MSG or monosodium glutamate: MSG causes severe headaches, nausea and / or vomiting in sensitive individuals. There is also some evidence suggesting that long term consumption of MSG and similar additives may be responsible for rare incidences of sudden cardiac deaths. MSG is often concealed in this food ingredient lists because it is always contained in:
- Calcium caseinate
- Autolyzed yeast and other yeast products
- monopotassium glutamate
- Glutamic acid
- texturized protein
- Sodium caseinate
Corn syrup, high fructose (HFCS): The syrup is high fructose corn particularly harmful. In 2010, researchers at Princeton University demonstrated a clear relationship between obesity and HFCS. Rats whose diets included HFCS gained more weight than rats that did not ingest the sweetener, even though their caloric intake was the same.
What is the most dangerous preservative’s health?
Sodium benzoate: sodium benzoate prevents the growth of bacteria and fungi, but is one of the most dangerous preservatives there is so dangerous that even the food industry giant Coca Cola has pledged to phase out its use. When sodium benzoate is mixed with vitamin C or ascorbic acid, a compound called chemical benzene is formed, a known carcinogen.
Sodium nitrate (E-251), sodium nitrite (E-250), potassium nitrate (E-252) and potassium nitrite (E-249) are used as a preservative in meats and sausages to preserve their color and flavor. They destroy red blood cells and are carcinogenic.
Olestra: This is a fat substitute lipid base; It is known to cause abdominal pain, gastrointestinal problems, and inhibits the absorption of important vitamins.
Sulfites (the E- 226 to E-227): Some wines and fruits contain sulfites to prevent bacterial growth and fermentation. Unfortunately, sulfites cause allergic reactions in many people, and in rare cases, this reaction can be fatal. From the 1980s, Congress began urging the FDA to ban sulfites on fruits and raw vegetables. They can produce Asthma and digestive irritation.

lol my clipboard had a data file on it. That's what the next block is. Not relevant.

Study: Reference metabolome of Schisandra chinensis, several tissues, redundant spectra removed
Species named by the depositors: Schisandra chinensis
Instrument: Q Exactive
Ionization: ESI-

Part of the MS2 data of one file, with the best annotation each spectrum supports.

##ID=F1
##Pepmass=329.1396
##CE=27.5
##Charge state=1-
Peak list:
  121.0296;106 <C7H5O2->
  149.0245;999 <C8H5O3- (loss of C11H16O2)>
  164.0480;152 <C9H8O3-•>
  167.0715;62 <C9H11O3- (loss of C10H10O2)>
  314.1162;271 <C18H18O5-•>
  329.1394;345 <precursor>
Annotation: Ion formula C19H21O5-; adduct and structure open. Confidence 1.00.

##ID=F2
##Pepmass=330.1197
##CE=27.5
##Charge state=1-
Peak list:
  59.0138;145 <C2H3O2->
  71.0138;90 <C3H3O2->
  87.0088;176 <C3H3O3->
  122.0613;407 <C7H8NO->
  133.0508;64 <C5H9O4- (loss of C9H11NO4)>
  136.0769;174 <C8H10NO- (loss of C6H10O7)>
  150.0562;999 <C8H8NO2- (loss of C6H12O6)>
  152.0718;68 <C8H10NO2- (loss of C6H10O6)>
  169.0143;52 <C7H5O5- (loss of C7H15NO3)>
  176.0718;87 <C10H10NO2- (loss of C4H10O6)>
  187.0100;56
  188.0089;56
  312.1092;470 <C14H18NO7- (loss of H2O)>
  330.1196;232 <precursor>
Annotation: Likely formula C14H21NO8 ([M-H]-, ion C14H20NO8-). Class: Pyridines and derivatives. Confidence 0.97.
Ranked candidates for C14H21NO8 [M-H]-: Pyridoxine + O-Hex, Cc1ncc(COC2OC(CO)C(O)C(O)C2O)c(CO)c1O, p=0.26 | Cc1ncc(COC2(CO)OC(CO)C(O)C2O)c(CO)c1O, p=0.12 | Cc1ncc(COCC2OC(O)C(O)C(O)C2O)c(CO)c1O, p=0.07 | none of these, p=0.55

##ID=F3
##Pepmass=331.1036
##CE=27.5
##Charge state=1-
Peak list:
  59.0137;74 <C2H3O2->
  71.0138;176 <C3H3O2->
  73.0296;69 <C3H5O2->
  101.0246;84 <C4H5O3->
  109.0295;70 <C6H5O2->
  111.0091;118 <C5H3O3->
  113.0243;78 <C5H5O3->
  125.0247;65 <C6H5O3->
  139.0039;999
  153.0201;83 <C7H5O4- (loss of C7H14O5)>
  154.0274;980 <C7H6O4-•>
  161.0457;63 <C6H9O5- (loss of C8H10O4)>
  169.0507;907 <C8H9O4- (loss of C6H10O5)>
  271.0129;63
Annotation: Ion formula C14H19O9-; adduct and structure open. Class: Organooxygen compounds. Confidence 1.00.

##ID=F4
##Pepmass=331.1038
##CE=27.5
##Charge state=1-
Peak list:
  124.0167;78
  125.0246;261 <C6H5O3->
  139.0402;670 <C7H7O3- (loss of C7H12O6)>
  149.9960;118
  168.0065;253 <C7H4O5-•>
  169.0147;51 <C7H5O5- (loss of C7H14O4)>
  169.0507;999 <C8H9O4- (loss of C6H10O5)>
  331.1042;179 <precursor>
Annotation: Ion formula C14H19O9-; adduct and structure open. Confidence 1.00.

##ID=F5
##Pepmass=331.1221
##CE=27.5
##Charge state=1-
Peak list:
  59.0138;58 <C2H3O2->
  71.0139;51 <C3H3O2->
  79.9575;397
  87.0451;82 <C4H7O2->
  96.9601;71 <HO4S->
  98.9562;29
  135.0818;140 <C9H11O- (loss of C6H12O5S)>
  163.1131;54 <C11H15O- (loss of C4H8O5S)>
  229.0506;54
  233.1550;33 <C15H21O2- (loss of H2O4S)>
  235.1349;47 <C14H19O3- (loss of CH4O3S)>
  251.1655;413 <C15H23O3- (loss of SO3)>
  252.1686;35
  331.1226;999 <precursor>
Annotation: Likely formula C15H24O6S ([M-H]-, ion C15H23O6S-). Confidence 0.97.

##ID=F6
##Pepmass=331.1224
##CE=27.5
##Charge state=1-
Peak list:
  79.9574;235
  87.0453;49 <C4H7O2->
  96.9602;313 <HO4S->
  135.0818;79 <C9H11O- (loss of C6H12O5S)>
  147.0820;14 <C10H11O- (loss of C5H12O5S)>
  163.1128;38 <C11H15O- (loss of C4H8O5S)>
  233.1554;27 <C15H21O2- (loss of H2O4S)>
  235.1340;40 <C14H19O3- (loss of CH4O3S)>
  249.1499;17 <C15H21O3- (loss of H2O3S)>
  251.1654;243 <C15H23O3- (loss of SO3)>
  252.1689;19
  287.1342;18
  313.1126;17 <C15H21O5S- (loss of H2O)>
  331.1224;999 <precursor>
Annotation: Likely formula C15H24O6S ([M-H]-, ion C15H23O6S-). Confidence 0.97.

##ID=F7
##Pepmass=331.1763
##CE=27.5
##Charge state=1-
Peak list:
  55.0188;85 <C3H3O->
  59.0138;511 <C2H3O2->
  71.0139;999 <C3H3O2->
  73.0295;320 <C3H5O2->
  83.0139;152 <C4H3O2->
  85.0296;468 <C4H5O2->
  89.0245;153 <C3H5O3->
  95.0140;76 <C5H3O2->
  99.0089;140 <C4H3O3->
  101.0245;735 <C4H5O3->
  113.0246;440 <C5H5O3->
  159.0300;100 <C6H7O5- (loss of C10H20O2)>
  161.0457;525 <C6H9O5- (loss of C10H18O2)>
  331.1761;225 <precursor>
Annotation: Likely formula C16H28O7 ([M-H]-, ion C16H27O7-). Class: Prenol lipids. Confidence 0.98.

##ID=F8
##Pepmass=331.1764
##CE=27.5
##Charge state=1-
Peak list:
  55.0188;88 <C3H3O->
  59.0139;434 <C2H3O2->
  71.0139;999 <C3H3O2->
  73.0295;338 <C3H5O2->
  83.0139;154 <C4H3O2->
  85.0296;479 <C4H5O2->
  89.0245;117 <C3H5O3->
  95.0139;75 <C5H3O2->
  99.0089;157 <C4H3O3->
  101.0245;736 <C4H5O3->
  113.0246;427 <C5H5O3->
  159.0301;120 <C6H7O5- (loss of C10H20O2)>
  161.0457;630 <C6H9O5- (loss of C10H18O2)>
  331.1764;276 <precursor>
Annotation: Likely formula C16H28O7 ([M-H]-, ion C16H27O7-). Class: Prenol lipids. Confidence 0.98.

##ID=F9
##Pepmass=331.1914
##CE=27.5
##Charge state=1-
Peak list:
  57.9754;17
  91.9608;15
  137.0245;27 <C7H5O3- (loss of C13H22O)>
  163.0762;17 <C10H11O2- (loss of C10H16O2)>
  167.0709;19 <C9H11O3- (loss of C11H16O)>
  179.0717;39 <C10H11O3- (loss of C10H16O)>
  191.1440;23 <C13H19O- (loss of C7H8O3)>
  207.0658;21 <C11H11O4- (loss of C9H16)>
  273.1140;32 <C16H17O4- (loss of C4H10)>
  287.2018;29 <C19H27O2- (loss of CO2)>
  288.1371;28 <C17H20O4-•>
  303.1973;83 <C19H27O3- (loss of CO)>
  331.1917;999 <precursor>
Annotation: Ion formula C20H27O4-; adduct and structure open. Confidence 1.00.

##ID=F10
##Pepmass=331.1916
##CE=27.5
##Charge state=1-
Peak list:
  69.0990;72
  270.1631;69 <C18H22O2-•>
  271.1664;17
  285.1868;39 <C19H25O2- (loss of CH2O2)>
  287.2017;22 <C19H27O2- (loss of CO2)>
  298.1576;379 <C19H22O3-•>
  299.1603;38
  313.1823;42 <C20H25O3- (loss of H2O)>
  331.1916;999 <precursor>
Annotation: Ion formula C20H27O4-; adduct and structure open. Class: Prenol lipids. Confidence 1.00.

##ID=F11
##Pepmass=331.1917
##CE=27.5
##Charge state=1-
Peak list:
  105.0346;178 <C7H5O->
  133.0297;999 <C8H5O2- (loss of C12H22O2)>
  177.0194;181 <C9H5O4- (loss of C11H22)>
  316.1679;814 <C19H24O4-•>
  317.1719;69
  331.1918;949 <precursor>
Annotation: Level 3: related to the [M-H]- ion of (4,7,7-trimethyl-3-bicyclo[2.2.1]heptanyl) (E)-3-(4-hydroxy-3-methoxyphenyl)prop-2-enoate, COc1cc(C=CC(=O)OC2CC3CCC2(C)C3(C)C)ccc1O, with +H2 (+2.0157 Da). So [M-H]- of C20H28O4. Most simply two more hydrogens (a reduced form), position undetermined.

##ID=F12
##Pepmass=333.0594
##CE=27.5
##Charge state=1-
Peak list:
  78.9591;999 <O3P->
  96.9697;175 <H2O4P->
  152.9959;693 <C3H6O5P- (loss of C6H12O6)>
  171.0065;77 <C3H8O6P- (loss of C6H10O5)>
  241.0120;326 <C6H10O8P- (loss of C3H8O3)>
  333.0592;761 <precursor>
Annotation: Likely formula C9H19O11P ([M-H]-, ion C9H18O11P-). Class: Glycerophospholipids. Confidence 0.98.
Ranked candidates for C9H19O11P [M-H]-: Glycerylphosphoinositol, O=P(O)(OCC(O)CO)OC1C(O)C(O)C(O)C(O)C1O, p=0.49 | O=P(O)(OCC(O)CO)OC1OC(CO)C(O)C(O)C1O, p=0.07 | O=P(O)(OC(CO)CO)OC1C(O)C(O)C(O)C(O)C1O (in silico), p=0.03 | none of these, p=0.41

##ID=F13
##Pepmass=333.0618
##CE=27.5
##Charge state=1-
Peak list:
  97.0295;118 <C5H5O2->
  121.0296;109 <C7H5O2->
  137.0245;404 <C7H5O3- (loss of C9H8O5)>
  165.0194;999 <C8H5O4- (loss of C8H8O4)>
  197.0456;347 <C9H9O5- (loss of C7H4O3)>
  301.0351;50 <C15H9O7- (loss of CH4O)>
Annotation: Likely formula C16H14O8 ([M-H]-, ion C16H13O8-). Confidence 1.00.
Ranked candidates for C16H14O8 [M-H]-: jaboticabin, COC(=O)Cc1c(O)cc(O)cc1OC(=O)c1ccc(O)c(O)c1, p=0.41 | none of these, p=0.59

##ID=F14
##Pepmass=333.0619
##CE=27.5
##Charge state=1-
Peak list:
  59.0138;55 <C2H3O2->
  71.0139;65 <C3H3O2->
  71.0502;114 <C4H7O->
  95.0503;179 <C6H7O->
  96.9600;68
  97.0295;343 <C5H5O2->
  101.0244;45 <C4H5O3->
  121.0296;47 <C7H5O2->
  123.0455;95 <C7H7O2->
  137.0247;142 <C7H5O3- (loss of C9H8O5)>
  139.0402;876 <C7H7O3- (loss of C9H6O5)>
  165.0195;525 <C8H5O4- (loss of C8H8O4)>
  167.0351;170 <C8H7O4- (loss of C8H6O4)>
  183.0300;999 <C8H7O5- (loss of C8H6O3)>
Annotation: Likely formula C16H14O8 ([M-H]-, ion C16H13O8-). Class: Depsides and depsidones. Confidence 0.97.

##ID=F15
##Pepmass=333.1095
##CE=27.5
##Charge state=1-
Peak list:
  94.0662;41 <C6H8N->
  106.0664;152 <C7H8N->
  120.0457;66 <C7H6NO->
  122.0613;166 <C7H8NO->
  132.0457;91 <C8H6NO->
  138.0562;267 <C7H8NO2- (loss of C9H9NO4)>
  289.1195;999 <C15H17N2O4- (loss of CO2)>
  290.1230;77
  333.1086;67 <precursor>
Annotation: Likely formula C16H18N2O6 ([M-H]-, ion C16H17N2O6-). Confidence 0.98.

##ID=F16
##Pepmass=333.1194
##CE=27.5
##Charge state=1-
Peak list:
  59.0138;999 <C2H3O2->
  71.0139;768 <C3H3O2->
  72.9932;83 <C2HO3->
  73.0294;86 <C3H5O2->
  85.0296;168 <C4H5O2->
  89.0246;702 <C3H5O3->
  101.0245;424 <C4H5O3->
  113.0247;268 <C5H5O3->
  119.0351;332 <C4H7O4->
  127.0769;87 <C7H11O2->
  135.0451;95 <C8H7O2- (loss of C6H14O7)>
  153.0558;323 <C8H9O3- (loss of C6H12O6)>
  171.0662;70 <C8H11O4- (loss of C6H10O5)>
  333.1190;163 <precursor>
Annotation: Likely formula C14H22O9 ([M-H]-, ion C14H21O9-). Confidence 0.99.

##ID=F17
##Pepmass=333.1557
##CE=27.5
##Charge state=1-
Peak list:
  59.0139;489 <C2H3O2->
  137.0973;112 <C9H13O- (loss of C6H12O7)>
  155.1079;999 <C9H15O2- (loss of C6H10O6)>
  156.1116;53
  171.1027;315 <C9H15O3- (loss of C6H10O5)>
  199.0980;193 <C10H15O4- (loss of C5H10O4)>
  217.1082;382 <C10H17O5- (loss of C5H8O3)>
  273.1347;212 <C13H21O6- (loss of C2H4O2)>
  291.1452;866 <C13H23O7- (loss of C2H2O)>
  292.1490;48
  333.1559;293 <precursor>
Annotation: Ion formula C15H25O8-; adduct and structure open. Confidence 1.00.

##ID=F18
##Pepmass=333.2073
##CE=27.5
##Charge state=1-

BHA and BHT (E-320 and E 321): These are compounds that preserve fats and prevent turning rancid. It can result in hyperactivity, angioedema, asthma, rhinitis, dermatitis, urticaria and tumors. They can affect the balance of estrogen in the body.
Propyl gallate: The propyl gallate is another preservative that should do without. It is used to prevent fats and oils from spoiling and often it is used in combination with BHA and BHT. It is sometimes found in meat products, chicken soup base and chewing gum. It has not been proven to be carcinogenic propyl gallate, but animal studies have indicated that there could be a link between its use and cancer, and therefore advised to be alert.
This long list of ingredients to avoid can seem overwhelming, but there is a simple way to eliminate all these ingredients in your diet: Stop eating processed foods. Instead, concentrate on eating fresh fruits and vegetables, organic whole grains, fresh farm eggs and fresh meat and dairy products. If you come in a vacuum-sealed package, in a bag or in a can, most likely they contain one or more of the ingredients listed above.